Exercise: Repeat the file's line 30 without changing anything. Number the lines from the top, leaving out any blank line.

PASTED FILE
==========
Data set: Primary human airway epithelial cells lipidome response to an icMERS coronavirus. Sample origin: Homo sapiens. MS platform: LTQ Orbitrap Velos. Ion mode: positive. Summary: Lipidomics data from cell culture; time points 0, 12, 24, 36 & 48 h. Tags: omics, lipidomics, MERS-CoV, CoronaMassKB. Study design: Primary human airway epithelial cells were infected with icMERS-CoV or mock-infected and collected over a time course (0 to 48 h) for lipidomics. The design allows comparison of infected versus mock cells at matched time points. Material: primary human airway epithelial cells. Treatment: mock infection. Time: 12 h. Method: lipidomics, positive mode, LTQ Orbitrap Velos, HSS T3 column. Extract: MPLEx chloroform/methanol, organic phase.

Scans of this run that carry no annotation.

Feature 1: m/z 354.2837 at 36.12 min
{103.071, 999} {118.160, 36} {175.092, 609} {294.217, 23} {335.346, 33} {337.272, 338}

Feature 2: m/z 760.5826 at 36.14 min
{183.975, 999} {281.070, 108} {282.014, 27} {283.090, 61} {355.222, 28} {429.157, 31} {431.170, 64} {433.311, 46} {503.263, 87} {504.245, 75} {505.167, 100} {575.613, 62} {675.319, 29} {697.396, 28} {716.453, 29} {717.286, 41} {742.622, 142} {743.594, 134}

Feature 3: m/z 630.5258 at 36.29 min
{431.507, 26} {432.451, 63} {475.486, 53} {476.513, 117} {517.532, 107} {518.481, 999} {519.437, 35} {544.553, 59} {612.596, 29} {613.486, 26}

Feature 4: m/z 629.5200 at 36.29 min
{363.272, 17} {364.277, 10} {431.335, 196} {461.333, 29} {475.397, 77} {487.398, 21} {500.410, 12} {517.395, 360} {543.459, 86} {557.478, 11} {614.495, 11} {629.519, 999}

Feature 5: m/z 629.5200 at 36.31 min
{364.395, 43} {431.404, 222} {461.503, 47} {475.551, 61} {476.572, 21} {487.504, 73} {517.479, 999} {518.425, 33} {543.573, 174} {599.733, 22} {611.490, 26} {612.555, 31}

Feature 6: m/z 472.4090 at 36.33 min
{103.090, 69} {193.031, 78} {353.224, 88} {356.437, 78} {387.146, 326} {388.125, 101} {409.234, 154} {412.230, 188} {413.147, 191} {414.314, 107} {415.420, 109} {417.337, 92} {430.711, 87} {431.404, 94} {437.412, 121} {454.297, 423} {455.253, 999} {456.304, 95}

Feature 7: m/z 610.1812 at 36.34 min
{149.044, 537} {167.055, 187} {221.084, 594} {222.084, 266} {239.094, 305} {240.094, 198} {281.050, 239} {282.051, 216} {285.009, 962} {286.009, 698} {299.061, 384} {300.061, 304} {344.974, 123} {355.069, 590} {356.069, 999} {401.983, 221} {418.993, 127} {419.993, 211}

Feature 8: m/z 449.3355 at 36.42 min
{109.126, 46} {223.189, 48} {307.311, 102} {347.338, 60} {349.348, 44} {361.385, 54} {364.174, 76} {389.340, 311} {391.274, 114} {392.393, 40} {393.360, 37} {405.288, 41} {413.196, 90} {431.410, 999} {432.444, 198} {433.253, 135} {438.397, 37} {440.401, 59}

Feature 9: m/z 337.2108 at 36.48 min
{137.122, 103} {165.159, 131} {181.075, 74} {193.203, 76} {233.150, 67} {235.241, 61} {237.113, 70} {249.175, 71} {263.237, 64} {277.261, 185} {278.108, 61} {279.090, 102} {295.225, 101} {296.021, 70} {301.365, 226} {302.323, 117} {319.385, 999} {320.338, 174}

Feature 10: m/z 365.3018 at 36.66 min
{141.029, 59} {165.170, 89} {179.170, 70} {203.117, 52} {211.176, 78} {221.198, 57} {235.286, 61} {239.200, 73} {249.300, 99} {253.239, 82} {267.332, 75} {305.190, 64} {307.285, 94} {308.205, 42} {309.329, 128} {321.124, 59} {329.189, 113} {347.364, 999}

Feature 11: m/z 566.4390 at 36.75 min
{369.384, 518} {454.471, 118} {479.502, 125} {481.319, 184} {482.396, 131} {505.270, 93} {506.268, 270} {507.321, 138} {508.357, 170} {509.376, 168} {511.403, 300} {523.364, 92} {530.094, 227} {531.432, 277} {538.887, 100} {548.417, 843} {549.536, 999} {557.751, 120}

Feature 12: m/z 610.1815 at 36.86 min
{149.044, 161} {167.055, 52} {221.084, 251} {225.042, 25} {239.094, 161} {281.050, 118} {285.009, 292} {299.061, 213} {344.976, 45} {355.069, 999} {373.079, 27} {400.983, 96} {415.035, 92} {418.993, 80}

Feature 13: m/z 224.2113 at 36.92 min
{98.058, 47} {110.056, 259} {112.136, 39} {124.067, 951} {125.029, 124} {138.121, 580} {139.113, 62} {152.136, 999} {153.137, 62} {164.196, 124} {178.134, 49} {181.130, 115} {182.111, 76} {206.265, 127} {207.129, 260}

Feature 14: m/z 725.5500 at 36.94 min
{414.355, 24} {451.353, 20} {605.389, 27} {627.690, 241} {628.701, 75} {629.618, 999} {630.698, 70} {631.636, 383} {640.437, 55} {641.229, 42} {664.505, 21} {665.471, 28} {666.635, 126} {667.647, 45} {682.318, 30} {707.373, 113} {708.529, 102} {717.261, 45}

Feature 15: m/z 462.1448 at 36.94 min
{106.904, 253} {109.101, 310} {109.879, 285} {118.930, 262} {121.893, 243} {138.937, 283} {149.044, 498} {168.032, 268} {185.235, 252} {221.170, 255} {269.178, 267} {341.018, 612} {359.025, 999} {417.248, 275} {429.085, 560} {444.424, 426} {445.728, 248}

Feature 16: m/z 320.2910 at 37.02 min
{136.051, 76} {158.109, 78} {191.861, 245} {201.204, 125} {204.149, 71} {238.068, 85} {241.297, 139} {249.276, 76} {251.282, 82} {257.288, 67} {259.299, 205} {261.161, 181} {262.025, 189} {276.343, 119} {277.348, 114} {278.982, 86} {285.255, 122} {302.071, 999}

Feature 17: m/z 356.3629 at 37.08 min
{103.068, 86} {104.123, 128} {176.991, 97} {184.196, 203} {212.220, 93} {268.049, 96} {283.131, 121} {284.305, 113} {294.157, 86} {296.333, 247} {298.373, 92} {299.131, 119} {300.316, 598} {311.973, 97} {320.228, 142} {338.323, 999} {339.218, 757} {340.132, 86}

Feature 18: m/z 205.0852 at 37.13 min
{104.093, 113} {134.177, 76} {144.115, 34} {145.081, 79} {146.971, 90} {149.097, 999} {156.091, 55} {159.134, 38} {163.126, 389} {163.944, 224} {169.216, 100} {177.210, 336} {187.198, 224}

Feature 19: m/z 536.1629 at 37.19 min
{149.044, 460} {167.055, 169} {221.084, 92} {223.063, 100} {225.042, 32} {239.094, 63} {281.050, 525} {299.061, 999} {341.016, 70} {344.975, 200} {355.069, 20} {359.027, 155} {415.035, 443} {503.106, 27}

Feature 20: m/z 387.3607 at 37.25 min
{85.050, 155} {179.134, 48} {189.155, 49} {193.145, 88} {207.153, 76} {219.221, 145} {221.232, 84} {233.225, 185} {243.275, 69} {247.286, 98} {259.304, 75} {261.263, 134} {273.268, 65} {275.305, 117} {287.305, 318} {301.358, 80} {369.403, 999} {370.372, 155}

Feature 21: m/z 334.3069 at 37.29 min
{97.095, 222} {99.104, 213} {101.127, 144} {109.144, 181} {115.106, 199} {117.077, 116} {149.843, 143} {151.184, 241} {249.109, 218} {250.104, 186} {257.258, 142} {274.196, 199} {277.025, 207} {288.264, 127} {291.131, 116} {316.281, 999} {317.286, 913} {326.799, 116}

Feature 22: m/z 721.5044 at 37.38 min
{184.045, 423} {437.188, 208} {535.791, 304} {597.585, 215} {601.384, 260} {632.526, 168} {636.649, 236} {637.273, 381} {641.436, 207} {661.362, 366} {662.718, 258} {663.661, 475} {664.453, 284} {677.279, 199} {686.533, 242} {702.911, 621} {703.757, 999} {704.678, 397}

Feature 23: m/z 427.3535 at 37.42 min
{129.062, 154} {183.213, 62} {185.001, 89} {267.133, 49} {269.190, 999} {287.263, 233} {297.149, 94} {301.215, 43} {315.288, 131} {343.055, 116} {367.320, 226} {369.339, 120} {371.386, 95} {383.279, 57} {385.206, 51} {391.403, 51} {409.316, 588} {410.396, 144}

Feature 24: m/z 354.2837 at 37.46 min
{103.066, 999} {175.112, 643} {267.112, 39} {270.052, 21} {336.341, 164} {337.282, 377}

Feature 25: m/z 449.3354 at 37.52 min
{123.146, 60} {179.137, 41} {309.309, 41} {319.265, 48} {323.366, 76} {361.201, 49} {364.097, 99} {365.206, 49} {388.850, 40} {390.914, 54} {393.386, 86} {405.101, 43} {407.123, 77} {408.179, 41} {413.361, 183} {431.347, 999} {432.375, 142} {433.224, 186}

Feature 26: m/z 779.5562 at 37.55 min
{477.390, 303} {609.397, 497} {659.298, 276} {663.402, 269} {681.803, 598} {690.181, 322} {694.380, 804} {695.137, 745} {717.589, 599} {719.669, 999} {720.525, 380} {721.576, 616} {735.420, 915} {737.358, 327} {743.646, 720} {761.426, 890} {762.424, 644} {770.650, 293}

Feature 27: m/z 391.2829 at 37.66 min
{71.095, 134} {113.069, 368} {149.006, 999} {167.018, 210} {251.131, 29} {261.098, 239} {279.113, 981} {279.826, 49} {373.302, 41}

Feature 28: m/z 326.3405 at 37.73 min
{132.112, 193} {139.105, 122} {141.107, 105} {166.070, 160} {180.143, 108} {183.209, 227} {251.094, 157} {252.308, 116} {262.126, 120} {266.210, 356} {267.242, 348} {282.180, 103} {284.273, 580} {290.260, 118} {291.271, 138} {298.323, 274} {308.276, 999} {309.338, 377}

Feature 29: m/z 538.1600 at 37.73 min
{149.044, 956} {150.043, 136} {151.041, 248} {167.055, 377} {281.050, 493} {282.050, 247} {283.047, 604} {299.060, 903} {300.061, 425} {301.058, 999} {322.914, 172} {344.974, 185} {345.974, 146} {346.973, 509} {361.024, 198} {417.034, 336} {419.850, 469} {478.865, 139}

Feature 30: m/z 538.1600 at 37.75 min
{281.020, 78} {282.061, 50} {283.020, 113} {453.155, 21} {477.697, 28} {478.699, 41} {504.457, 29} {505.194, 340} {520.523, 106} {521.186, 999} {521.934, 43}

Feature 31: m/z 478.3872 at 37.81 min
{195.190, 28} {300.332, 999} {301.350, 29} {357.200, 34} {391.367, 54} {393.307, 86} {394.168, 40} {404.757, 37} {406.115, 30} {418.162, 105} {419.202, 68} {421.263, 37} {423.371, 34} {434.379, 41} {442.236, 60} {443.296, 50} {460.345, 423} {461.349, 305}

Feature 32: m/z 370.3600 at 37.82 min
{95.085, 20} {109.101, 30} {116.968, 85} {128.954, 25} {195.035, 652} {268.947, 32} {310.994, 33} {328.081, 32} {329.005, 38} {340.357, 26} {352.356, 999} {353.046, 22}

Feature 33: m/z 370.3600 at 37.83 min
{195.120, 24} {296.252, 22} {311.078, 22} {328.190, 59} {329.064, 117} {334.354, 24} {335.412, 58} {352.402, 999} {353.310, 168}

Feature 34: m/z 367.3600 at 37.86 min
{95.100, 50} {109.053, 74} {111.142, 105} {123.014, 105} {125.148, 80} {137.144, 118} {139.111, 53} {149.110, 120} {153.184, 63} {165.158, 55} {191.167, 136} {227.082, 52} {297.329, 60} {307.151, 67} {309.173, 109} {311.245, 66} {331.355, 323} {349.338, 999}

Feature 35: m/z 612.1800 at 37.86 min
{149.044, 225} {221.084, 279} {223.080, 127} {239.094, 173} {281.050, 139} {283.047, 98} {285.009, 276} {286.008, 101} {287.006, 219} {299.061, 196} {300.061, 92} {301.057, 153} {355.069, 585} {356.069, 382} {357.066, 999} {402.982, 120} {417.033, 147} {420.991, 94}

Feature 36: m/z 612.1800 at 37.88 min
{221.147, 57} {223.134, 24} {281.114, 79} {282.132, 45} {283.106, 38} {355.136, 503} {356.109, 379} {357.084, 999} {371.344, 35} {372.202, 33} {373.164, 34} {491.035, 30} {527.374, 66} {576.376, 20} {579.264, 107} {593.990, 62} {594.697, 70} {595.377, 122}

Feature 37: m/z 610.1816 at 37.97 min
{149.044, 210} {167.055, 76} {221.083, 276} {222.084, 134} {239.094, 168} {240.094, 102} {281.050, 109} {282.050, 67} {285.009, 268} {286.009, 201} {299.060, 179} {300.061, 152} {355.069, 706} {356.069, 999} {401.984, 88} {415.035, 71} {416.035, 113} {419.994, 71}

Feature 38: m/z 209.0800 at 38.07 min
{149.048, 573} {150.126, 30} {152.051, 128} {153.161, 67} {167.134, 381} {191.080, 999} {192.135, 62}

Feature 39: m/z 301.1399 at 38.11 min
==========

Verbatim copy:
{414.355, 24} {451.353, 20} {605.389, 27} {627.690, 241} {628.701, 75} {629.618, 999} {630.698, 70} {631.636, 383} {640.437, 55} {641.229, 42} {664.505, 21} {665.471, 28} {666.635, 126} {667.647, 45} {682.318, 30} {707.373, 113} {708.529, 102} {717.261, 45}